First, understand that an exception is a way to facilitate the returning of error information across code layers. Now, mistake 1: a layer is not just a stack frame, a layer is code which has a well defined responsibility. If you just coded interfaces and impls just because, well you have better things to fix.

If the layers are well designed and have specific responsibilities, then the information of the error has different meaning as it bubbles up. <-this is the key on what to do, there is no universal rule.

So, this means that when an Exception occurs you have 2 options, but you need to understand where in the layer you are:

A) If you are in the middle of a layer, and you are just an internal, normally private, helper function and something goes bad: DONT WORRY, let the caller receive the exception. Its perfectly OK because you have no business context and 1) You are not ignoring the error and 2) The caller is part of your layer and should have known this can happen, but you might not now the context to handle it down below.

or ...

B) You are the top boundary of the layer, the facade to the internals. Then if you get an exception the default shall be to CATCH ALL and stop any specific exceptions from crossing to the upper layer which will make no sense to the caller, or even worse, you might change and the caller will have a dependency to an implementation detail and both will break.

The strength of an application is the decoupling level between the layers. Here you will stop everything as a general rule and rethrow the error with a generic exception translating the information to a more meaningful error for the upper layer.

RULE: All entry points to a layer shall be protected with CATCH ALL and all errors translated or handled. Now this 'handeled' happens only 1% of the time, mostly you just need (or can) return the error in a correct abstraction.

No I am sure this is very difficult to understand. real Example ->

I have a package that runs some simulations. These simulations are in text scripts. there is a package that compiles these scripts and there is a generic utils package that just reads text files and, of course, the base java RTL. The UML dependency is->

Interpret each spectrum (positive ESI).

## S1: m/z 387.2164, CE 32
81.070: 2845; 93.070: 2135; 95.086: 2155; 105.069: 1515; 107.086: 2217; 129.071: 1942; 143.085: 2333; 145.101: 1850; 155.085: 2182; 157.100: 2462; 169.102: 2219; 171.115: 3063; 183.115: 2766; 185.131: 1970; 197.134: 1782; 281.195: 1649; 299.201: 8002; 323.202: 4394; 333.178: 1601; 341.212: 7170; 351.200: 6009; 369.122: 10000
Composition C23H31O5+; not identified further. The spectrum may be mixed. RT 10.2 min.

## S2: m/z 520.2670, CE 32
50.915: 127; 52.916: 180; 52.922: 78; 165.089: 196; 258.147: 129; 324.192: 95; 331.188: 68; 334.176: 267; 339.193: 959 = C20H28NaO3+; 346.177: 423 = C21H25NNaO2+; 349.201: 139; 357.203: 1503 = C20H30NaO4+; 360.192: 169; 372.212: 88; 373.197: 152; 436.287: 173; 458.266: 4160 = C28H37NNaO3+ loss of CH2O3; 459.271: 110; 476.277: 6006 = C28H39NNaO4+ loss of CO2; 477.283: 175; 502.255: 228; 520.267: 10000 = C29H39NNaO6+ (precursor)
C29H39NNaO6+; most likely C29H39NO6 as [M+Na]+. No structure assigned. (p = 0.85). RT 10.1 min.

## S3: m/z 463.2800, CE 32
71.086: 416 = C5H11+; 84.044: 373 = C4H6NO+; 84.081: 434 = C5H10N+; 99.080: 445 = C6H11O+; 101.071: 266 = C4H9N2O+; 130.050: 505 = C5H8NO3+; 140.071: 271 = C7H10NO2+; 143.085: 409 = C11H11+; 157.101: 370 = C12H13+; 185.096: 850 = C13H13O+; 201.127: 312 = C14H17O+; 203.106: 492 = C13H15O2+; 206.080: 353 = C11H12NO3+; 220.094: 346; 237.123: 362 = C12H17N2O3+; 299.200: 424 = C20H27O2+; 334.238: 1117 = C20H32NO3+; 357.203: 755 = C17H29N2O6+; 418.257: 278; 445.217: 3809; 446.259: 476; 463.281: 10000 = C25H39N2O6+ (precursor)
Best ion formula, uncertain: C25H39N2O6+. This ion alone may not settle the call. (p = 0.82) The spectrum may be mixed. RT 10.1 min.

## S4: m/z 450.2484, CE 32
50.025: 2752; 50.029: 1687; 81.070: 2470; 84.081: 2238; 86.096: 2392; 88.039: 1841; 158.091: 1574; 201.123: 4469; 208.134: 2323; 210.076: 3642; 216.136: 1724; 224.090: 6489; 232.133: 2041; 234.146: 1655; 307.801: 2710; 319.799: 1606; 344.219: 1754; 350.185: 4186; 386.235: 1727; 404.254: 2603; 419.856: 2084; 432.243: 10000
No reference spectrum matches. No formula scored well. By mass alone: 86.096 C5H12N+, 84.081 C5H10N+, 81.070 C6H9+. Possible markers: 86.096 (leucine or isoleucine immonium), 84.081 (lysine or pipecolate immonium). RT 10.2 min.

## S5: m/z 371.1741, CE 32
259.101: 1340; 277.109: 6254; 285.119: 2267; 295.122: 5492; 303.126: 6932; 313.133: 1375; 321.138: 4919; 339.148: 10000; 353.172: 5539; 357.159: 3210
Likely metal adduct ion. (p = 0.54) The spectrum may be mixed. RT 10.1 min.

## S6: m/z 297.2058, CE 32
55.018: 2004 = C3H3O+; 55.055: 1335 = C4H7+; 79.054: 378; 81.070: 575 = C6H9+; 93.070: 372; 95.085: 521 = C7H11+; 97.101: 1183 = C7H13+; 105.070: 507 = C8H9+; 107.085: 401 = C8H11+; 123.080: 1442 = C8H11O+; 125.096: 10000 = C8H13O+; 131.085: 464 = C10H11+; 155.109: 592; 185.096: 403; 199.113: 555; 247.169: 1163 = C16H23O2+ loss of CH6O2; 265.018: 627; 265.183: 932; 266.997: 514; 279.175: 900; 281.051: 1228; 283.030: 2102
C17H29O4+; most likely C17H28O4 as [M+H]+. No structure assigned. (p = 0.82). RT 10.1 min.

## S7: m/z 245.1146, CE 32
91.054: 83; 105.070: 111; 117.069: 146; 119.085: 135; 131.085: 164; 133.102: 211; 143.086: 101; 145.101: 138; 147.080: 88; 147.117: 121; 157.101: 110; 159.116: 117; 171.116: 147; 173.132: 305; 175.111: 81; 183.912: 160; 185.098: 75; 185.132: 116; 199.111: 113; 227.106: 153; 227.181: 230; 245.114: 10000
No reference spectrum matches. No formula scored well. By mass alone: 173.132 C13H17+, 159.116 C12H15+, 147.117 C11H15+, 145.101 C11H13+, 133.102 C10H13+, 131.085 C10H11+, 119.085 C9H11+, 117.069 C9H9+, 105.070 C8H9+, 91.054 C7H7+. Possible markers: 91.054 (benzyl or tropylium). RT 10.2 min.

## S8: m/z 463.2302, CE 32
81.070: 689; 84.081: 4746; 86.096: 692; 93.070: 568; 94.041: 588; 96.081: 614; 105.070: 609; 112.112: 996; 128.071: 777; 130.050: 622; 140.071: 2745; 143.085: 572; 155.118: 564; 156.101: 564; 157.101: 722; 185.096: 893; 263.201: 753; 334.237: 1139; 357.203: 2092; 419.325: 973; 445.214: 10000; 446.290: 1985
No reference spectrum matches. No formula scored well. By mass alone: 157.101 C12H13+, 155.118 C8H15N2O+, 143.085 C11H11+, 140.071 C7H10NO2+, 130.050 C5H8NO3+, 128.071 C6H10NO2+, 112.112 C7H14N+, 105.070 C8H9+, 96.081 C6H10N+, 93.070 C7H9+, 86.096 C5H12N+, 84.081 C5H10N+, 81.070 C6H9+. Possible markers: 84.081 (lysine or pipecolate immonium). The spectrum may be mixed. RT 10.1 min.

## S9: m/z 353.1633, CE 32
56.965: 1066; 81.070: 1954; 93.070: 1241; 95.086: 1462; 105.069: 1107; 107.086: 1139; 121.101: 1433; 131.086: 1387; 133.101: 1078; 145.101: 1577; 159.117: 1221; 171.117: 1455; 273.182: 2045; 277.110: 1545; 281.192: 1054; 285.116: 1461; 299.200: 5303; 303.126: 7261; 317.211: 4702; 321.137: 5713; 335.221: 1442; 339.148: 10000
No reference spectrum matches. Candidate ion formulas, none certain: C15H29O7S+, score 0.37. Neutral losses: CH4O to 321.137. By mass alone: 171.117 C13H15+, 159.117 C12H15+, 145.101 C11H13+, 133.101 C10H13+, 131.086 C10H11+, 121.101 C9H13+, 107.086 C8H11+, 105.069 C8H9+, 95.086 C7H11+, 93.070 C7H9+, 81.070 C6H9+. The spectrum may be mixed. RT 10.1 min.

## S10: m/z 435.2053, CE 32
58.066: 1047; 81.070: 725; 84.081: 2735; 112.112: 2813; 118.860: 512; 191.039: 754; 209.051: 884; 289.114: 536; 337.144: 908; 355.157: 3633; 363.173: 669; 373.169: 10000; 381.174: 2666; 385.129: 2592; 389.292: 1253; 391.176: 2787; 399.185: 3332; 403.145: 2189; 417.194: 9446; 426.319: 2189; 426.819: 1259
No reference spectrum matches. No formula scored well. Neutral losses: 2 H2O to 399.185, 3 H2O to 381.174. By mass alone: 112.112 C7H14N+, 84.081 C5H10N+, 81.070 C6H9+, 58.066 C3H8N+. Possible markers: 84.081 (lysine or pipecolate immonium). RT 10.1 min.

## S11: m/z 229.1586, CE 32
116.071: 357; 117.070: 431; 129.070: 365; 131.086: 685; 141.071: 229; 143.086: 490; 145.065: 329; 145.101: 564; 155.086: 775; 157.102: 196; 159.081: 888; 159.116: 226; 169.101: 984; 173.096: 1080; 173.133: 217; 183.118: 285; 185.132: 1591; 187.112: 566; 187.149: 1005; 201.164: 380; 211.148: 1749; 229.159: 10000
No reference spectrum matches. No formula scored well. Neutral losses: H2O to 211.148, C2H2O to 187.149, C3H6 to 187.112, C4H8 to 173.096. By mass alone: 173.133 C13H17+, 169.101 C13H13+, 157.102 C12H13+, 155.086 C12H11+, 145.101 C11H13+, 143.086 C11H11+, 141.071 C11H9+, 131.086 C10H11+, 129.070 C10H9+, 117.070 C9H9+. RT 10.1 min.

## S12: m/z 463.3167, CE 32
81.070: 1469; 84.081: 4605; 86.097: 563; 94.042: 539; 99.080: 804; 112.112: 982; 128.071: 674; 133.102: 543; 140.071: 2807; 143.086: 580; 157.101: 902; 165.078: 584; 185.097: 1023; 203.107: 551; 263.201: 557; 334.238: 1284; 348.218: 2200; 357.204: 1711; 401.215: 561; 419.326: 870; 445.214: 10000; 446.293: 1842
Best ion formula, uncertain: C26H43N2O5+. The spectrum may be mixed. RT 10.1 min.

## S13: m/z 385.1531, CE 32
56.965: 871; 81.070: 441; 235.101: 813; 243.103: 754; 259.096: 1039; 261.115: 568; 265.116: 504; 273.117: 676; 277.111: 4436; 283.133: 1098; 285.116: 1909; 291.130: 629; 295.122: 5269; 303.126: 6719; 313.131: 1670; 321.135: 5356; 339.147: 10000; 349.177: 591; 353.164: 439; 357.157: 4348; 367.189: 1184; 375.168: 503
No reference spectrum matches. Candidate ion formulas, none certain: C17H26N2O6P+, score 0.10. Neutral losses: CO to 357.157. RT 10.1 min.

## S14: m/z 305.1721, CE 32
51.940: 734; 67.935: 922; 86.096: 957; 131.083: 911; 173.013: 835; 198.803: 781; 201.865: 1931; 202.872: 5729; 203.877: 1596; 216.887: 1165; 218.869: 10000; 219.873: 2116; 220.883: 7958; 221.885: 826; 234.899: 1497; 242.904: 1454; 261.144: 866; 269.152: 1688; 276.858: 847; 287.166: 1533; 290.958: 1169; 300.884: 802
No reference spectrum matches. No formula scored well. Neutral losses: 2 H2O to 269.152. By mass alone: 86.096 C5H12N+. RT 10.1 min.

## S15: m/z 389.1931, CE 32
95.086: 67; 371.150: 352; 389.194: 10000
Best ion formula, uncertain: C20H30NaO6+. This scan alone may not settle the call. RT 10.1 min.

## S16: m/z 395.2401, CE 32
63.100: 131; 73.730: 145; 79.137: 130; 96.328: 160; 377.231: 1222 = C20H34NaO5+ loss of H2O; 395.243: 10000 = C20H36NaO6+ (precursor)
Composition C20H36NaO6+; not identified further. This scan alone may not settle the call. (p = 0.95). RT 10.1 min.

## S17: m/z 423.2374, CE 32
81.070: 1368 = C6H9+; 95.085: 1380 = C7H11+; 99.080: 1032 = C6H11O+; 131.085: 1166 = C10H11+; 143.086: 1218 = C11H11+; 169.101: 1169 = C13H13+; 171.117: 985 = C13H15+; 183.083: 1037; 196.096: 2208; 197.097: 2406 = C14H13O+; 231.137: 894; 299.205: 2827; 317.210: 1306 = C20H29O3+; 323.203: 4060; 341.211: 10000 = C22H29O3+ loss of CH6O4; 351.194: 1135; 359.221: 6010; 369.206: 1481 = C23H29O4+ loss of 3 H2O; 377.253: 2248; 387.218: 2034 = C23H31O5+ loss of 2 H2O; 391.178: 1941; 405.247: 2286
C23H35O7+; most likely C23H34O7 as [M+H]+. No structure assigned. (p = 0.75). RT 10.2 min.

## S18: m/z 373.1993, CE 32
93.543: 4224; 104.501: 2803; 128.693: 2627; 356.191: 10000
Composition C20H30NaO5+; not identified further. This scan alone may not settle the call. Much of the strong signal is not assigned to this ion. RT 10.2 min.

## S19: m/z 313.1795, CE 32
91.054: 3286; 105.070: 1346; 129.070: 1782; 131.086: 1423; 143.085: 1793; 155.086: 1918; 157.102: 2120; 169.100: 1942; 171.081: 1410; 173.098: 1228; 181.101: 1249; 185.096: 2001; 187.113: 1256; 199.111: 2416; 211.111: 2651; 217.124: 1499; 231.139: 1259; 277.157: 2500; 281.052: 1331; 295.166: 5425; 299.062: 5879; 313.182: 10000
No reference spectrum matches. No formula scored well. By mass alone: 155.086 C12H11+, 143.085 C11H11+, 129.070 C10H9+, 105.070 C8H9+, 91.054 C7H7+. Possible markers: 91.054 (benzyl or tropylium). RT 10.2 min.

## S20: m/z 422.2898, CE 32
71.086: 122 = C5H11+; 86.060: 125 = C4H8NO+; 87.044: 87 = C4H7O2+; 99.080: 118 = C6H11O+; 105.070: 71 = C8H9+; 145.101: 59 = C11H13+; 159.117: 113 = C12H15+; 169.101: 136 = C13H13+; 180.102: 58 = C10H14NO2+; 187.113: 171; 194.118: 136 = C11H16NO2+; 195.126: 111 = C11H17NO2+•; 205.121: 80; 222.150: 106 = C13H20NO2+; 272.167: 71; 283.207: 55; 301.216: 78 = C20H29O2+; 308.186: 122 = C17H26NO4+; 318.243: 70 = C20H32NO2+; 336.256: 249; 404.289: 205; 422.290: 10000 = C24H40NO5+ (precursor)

Simulator->Compiler->utilsTextLoader->Java File

1) If something breaks in the utils loader inside one private and I get a FileNotFound, Permissions or what ever, well just let it pass. There is nothing else you can do.

2) At the boundary, in the utilsTextLoader function initially called you will follow the above rule and CATCH_ALL. The compiler does not care on what happen, it just needs to now whether the file was loaded or not. So in the catch, re throw a new exception and translate the FileNotFound or whatever to "Could not read file XXXX".

3) The compiler will now know that the source was not loaded. Thats ALL it needs to know. So if I later I change utilsTestLoader to load from network the compiler will not change. If you let go FileNotFound and later change you will impact compiler for nothing.

4) The cycle repeats: The actual function that called the lower layer for the file will do nothing upon getting the exception. So it lets it go up.

5) As the exception gets to the layer between simulator and compiler the compiler again CATCHES_ALL, hiding any detail and just throws a more specific error: "Could not compile script XXX"

6) Finally repeat the cycle one more time, the simulator function that called the compiler just lets go.

7) The finally boundary is to the user. The user is a LAYER and all applies. The main has a try that catches_ALL and finally just makes a nice dialog box or page and "throws" a translated error to the user.

So the user sees.


Simulator: Fatal error could not start simulator

-Compiler: Could not compile script FOO1

--TextLoader: Could not read file foo1.scp

---trl: FileNotFound


Compare to:

a) Compiler: NullPointer Exception <-common case and a lost night debugging a file name typo

b) Loader: File not found <- Did I mention that loader loads hundreds of scripts ??

or

c) Nothing happens because all was ignored!!!

Of course this assumes that on every rethrow you didn't forget to set the cause exception.

Well my 2cts. This simple rules have saved my life many times...

-Ale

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You could do something like this:

try
{
    var fileInfo = new FileInfo(path);
}
catch (System.IO.PathTooLongException ex)
{
    handleError(ex);
}
catch (System.ArgumentException ex)
{
   handleError(ex);
}
catch (System.UnauthorizedAccessException ex)
{
}
catch (System.SecurityException ex)
{
   handleError(ex);
}

public void handleError(Exception ex)
{
    //do some stuff
}